Berlinale 2013 Review: VIC + FLO SAW A BEAR Is Bold, Strange And Surprisingly Dull
The film opens with a static shot of a boy in a scout uniform playing an awful number on the trumpet to Vic (short for Victoria). When he finishes, he demands money for the performance, which leads to a hilarious lecture from Vic about what does and doesn't merit payment. With its washed-out colors and matter-of-fact dialogue delivery, this scene recalls the deadpan, but still humane comedy stylings of Swedish director Roy Andersson (Songs from the Second Floor, You, the Living). But don't get comfortable! We're then treated to a lively opening credits sequence with jungle drums and huge red text, which suggests a different beast altogether.
And then, suddenly, we're with Vic at a cabin in the country, which is more conducive to sparse dialogue and pensive stares than either of the first two scenes. Vic, as it turns out, has just been released early from a life-sentence in prison, and has decided to retreat to her family's old cabin deep in the wilderness of Canada. Her younger, lesbian lover Flo turns up a few days later, and the two attempt to adjust, not only to each other, but also to life in the country.
Complications and conflicts occur in fits and starts. A neighbor who took care of Vic's dying uncle shows up long enough to cuss her out for not caring about him, then leaves for a while. A parole officer trying to balance his authority with his heart of gold comes and goes as well. And then there's an enthusiastic woman from nearby who wants to help Vic with gardening, but may have another agenda. However, most of the movie revolves around Vic and Flo trying to rekindle their love. These scenes mostly unfold in an understated, observational style with sparse dialogue exchanges and slices of country-life tedium.
Throughout, there are occasional bursts of weirdness, offbeat humor and startling violence, but like the film's numerous side characters, all of the tonal shifts interrupt abruptly, then leave just as quickly. Côté seems determined to avoid suspense or any sort of narrative momentum, and as a result, despite great performances, the film feels oddly lifeless. Only during the surprisingly brutal last 20 minutes does the film pick up a bit, but even here, Côté won't settle for just capping things off with a startling burst of violence. Instead, he quickly moves on to more strange humor, and even a detour into the realm of the metaphysical. Again, these elements come quickly one by one, apropos of nothing.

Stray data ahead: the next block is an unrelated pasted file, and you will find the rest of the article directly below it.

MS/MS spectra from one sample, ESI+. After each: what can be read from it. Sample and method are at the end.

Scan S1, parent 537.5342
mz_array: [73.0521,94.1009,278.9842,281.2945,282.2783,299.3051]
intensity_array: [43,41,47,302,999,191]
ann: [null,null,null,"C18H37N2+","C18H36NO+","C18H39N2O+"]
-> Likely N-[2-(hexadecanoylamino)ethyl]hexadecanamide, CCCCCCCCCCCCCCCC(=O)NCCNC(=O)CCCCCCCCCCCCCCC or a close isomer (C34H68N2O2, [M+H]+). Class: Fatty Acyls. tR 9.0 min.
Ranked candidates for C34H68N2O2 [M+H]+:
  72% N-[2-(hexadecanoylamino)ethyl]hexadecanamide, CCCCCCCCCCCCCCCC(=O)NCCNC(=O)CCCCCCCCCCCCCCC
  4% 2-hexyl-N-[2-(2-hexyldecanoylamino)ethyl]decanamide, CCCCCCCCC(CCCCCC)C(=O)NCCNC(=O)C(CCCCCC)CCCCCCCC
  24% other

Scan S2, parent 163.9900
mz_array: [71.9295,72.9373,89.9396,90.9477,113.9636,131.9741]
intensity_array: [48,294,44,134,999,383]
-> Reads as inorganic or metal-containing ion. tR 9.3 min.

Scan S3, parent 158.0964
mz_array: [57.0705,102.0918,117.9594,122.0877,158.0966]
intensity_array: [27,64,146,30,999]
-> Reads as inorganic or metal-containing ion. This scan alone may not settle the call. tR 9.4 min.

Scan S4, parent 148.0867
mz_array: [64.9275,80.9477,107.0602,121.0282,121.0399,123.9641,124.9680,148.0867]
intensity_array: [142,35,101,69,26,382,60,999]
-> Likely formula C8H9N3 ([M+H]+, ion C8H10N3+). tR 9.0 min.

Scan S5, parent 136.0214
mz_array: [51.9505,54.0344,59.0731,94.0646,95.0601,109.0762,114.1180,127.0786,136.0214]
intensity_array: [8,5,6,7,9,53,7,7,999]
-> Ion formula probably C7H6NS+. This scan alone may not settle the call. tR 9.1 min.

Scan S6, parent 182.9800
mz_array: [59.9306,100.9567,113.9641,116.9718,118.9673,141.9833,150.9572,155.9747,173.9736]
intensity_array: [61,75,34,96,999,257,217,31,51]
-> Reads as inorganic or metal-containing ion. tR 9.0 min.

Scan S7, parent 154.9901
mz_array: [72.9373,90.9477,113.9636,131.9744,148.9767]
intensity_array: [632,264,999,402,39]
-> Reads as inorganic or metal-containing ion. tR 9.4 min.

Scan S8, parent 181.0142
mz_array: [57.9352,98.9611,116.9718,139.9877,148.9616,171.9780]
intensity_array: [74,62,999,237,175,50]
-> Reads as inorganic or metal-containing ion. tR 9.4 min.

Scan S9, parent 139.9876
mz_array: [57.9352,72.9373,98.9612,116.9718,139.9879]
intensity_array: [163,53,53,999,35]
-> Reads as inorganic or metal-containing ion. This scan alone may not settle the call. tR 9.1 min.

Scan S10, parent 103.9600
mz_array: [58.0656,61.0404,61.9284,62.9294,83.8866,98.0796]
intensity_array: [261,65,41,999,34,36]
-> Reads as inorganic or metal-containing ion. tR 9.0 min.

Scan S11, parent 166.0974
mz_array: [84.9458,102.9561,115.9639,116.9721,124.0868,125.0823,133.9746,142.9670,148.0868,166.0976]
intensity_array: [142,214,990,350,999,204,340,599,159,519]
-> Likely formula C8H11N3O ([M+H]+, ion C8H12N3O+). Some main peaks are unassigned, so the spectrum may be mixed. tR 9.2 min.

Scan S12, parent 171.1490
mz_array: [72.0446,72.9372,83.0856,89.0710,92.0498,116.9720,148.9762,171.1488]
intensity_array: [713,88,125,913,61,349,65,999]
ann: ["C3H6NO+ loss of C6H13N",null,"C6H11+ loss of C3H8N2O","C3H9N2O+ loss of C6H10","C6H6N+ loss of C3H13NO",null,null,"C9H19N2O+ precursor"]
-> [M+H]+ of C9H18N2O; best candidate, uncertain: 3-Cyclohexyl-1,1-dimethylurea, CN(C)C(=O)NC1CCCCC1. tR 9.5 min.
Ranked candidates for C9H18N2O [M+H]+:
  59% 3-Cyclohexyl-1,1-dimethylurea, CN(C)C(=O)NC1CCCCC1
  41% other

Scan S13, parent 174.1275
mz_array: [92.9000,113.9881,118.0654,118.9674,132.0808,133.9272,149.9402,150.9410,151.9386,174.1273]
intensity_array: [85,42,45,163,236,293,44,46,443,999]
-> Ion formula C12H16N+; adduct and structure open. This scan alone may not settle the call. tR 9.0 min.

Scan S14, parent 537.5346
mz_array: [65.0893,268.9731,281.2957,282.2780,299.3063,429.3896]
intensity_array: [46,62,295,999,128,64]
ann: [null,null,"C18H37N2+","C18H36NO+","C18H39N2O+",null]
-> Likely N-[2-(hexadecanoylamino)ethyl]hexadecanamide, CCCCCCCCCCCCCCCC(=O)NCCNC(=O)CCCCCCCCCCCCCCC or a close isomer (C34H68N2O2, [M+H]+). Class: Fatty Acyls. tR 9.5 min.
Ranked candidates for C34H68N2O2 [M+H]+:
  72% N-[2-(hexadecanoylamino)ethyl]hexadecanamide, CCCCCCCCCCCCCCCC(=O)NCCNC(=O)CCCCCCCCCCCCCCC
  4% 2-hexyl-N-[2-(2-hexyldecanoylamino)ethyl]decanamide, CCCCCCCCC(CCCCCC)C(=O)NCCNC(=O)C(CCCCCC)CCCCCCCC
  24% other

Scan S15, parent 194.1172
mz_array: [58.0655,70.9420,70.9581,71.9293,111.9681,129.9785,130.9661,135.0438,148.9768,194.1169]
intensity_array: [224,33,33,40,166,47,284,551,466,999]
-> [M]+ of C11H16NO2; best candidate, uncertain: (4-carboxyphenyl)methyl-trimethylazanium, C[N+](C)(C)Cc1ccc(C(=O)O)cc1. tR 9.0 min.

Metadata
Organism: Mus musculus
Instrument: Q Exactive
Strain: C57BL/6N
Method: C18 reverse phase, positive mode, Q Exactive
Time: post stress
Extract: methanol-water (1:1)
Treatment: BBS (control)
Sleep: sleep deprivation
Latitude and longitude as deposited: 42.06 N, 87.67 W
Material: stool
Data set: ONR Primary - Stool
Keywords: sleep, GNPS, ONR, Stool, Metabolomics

In hindsight, though, a number of the film's elements are actually quite interesting. In fact, it's easy to see how the film may have worked on paper. Taken all together, a number of the events, and especially the ending, offer unique takes on universal emotions and sometimes suggest intriguing mysteries. If only Côté could have woven all the elements together in a more energetic, cohesive way, Vic + Flo Saw a Bear might have been the daring, offbeat discovery of the year. As it stands, it's more of an overly-self conscious, though occasionally inspired, oddity.
Naturally, your mileage may vary. That's always a given, I know, but it's especially true here. A number of critics have latched onto the film, including Keyframe's David Hudson, who I hold in very high esteem. Indeed there's a thin line between abstract films that are bizarre, but still honest and emotionally engaging -- Holy Motors and Post Tenebras Lux are two recent examples that come to mind -- and those that just seem to be weird in a "look-at-me!" type of way. The way that Vic + Flo Saw a Bear lurches from character study to detached comedy to violent revenge film to magical realism made it feel like the latter to me, and a fairly dull version of it at that. But if nothing else, it has already proven to be a film which will provoke a number of different reactions.
A final note of warning: You've probably guessed by now, but while the title works once you've seen the movie, there are sadly no actual bear sightings in the film.